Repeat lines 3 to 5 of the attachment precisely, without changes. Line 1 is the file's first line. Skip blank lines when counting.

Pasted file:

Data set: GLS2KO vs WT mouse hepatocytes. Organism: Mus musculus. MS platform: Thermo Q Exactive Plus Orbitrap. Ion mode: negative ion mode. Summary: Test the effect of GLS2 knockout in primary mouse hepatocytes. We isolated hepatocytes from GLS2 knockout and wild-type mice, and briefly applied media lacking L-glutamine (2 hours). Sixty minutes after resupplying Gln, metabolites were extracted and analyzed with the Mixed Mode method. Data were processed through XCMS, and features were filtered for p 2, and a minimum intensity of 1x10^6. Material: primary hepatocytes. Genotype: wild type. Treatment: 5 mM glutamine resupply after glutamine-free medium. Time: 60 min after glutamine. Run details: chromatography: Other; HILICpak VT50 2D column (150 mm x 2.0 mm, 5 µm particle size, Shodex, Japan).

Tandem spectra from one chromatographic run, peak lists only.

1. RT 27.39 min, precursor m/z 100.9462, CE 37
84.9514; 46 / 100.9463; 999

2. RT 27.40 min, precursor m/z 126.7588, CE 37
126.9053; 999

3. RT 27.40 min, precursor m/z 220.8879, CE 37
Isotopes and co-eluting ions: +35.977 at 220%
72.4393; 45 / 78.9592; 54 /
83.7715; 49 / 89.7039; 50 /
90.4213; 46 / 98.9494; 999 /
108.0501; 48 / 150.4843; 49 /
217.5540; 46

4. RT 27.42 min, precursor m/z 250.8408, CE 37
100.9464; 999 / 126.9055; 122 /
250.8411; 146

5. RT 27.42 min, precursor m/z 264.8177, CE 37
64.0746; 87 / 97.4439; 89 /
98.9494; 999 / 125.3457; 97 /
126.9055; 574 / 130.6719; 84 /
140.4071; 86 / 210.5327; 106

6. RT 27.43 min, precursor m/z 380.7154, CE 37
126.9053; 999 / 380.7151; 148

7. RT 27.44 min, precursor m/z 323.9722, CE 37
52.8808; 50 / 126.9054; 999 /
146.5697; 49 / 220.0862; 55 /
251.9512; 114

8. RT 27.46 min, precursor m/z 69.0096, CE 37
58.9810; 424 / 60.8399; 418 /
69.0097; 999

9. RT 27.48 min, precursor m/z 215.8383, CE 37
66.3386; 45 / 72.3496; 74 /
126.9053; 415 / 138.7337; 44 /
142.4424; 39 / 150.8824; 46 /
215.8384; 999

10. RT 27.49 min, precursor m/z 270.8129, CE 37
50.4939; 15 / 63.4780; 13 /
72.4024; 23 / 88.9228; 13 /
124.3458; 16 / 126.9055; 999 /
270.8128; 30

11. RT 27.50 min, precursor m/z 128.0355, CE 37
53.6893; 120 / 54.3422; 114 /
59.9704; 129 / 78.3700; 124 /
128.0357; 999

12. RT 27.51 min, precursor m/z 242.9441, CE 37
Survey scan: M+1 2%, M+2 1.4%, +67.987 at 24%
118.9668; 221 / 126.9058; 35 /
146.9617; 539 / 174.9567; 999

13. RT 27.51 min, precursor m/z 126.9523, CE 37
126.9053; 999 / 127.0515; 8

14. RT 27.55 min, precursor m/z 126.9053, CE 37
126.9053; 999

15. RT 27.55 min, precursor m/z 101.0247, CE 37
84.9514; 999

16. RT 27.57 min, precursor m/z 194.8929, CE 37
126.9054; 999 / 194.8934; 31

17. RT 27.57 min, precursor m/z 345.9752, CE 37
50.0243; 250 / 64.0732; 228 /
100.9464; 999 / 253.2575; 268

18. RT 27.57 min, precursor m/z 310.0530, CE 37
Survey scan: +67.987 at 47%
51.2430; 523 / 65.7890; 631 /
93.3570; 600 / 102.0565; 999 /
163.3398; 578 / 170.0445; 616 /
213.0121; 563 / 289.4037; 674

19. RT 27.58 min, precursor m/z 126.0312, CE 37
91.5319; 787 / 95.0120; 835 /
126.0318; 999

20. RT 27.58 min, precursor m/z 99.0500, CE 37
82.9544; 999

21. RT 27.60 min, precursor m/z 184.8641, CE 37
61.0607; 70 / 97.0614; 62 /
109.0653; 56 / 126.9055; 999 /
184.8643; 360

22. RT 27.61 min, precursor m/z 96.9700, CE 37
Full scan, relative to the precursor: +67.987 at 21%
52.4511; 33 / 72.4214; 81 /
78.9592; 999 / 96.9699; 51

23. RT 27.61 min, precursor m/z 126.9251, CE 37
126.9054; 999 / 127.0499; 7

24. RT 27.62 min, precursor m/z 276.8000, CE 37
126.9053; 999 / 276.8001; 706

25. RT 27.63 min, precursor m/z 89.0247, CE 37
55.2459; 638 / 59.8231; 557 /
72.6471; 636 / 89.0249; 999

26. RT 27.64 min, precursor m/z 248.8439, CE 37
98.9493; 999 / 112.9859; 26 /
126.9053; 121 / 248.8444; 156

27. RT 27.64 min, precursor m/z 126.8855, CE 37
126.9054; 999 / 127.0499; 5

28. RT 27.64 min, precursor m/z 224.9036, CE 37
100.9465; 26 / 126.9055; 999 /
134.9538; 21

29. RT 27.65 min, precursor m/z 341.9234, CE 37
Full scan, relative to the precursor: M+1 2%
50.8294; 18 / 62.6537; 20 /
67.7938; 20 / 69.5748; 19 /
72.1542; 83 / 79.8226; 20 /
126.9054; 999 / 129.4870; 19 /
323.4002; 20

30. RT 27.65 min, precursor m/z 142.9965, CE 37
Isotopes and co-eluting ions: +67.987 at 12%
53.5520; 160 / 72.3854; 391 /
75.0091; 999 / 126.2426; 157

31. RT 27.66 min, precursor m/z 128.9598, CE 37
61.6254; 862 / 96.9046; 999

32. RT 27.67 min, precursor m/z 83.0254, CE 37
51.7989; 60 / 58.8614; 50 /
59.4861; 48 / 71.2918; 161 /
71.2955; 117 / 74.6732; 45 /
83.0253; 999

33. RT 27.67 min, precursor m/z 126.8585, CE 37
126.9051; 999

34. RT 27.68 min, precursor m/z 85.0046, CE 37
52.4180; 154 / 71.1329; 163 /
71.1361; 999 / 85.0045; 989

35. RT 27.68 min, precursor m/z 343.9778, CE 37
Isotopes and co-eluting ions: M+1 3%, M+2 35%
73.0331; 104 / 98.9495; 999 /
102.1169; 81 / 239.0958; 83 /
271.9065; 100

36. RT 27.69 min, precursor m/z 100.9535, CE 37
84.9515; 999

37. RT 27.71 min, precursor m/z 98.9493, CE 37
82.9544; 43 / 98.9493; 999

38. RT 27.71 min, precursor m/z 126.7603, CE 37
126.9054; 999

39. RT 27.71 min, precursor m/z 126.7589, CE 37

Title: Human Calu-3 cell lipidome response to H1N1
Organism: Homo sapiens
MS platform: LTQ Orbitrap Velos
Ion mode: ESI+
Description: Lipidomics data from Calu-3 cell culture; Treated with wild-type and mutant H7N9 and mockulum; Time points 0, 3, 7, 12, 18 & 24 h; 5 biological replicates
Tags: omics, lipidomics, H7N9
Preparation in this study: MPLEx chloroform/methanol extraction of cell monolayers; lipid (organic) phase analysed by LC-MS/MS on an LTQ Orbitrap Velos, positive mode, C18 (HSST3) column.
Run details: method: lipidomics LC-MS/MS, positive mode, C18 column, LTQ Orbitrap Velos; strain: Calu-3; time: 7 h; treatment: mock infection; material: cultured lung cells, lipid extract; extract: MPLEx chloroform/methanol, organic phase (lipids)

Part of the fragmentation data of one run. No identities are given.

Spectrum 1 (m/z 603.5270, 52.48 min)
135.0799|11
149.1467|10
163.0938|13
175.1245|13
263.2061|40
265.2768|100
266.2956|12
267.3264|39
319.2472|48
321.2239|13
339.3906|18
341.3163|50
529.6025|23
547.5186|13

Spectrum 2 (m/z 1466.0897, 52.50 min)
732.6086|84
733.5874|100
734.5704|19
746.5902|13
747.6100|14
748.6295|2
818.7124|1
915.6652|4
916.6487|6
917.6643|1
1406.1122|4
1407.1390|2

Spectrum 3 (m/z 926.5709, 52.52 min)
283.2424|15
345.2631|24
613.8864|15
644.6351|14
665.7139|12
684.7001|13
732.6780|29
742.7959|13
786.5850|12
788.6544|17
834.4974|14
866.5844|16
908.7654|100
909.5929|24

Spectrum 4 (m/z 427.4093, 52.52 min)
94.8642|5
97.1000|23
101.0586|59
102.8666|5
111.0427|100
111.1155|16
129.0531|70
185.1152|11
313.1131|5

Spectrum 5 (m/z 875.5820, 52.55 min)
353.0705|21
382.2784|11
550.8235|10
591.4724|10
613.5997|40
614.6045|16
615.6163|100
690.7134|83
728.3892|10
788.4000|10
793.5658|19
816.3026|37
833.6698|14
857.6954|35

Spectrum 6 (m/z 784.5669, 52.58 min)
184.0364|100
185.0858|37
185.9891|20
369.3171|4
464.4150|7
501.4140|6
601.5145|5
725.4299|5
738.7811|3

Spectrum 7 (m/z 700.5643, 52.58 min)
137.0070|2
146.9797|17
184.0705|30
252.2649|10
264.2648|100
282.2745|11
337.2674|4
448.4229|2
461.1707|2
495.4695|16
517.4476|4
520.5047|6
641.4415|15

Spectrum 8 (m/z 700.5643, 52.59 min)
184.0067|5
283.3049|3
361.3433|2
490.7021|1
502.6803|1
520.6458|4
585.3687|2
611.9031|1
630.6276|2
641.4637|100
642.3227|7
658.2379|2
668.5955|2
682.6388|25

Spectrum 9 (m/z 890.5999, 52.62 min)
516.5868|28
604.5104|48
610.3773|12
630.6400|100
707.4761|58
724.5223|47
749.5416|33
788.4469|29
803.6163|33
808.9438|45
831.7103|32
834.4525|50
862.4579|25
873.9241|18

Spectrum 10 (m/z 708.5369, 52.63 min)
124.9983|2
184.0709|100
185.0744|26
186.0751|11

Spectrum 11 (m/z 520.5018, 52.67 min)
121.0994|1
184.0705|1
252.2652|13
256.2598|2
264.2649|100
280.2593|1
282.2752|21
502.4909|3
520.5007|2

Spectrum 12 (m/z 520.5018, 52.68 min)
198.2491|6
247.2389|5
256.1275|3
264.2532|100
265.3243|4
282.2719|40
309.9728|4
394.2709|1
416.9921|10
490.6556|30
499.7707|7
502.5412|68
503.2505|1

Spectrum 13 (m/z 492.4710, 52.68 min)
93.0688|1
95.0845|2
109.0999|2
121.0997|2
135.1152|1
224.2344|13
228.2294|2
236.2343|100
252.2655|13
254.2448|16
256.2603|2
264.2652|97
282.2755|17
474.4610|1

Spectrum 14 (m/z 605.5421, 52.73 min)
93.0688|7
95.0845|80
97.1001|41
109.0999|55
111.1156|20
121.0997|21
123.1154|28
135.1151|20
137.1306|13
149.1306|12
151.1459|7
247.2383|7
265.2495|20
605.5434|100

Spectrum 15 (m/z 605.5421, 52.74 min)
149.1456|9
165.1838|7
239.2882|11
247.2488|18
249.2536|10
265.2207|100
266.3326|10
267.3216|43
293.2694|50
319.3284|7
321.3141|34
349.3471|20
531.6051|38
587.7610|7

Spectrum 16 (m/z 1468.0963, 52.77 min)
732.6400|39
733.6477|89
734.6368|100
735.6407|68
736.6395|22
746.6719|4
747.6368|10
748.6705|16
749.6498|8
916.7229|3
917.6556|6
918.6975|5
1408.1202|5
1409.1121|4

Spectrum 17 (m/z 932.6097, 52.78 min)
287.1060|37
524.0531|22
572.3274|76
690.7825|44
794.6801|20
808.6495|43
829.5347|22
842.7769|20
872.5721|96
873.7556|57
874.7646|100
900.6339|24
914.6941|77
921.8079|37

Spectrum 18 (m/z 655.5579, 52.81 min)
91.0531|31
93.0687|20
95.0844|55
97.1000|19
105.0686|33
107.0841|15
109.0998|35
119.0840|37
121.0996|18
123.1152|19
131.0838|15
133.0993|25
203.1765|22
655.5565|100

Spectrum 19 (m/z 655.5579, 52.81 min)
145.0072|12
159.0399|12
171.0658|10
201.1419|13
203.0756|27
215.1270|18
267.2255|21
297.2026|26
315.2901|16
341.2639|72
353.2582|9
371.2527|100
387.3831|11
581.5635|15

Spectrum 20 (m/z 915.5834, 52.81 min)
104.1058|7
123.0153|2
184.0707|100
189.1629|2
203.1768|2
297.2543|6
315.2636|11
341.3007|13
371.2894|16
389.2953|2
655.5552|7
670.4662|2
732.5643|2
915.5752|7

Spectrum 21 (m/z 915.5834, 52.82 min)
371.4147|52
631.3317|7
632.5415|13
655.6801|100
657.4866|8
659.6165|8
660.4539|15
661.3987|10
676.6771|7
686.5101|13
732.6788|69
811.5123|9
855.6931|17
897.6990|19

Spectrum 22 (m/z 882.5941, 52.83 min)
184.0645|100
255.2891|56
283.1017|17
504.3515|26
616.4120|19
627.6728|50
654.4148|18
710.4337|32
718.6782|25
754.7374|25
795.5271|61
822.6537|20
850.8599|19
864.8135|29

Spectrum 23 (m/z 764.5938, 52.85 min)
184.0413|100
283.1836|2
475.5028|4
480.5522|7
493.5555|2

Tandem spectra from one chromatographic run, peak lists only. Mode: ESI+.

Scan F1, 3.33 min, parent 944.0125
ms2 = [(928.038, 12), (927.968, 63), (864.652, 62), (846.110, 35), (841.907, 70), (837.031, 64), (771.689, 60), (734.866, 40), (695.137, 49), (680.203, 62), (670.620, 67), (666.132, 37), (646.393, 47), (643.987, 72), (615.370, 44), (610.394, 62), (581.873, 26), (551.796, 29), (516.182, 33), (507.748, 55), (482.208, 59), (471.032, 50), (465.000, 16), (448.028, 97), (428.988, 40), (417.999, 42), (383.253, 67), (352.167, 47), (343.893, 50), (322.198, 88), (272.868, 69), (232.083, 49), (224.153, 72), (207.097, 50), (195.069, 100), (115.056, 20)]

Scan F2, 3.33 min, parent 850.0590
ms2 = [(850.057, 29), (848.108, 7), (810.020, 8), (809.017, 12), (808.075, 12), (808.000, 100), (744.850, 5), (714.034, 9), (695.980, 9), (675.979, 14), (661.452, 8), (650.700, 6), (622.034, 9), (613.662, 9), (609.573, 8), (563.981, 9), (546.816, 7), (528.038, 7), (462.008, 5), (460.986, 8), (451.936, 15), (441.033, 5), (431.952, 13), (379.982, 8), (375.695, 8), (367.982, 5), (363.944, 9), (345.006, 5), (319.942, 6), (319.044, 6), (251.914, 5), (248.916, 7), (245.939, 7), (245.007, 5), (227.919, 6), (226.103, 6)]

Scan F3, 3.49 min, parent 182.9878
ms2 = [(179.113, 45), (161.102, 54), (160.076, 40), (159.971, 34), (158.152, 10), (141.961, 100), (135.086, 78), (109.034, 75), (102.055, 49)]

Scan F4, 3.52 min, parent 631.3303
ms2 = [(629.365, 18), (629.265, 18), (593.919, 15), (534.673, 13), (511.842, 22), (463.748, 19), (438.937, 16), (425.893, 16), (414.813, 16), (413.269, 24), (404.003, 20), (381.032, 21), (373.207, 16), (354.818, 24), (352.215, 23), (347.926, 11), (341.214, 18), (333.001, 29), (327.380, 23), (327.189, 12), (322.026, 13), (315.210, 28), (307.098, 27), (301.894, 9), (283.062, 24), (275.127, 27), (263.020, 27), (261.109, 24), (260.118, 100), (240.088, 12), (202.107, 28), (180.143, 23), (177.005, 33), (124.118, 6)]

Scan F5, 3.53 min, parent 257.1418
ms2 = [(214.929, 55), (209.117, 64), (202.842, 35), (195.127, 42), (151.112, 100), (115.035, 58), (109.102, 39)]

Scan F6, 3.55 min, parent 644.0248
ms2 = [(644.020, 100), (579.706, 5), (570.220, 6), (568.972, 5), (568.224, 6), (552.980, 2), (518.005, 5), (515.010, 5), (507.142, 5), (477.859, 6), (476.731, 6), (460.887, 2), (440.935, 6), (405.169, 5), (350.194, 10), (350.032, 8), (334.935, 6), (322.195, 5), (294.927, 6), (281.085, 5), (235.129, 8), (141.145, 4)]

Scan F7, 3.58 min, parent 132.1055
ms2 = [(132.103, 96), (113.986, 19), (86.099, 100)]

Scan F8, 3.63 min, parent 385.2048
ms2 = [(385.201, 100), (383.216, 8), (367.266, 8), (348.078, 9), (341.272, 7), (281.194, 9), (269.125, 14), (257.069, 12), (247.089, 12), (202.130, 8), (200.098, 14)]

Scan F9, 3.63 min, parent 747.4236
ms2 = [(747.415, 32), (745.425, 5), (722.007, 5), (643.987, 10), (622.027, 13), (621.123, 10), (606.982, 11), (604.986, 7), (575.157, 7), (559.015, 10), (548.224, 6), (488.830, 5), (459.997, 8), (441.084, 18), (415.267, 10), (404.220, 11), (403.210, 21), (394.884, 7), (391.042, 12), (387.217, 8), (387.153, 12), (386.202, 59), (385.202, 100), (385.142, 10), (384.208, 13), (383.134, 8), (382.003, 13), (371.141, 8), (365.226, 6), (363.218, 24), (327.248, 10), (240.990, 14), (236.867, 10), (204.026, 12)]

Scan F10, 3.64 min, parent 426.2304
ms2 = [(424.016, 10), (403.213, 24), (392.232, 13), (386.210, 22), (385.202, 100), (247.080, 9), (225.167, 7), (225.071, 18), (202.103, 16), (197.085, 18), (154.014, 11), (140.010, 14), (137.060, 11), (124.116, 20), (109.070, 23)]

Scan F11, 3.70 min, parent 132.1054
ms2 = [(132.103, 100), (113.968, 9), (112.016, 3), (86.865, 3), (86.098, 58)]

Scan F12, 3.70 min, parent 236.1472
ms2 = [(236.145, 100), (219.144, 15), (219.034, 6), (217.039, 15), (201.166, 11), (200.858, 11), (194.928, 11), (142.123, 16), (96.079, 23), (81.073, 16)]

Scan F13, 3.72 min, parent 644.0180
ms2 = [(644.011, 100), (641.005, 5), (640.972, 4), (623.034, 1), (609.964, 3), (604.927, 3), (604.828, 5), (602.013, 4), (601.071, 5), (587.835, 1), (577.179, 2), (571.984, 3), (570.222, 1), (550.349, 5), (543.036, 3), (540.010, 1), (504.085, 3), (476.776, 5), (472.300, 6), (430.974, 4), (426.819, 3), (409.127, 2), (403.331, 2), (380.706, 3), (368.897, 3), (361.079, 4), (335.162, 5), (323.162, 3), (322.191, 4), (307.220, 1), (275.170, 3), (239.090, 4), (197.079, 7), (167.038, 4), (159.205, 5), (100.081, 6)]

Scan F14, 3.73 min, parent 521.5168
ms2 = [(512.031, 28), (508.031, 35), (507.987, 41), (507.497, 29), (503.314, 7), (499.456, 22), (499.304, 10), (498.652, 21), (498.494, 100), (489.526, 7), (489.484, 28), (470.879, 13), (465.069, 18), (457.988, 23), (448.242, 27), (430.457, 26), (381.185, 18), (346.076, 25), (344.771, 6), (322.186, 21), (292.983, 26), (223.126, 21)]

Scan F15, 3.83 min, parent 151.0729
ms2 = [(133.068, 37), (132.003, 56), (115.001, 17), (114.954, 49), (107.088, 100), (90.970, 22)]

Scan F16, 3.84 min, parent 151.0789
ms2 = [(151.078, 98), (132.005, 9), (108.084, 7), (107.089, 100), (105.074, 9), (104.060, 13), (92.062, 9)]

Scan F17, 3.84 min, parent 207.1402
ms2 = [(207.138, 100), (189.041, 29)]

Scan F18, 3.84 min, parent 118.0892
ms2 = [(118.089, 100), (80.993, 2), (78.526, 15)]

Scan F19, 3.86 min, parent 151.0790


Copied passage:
1. RT 27.39 min, precursor m/z 100.9462, CE 37
84.9514; 46 / 100.9463; 999

2. RT 27.40 min, precursor m/z 126.7588, CE 37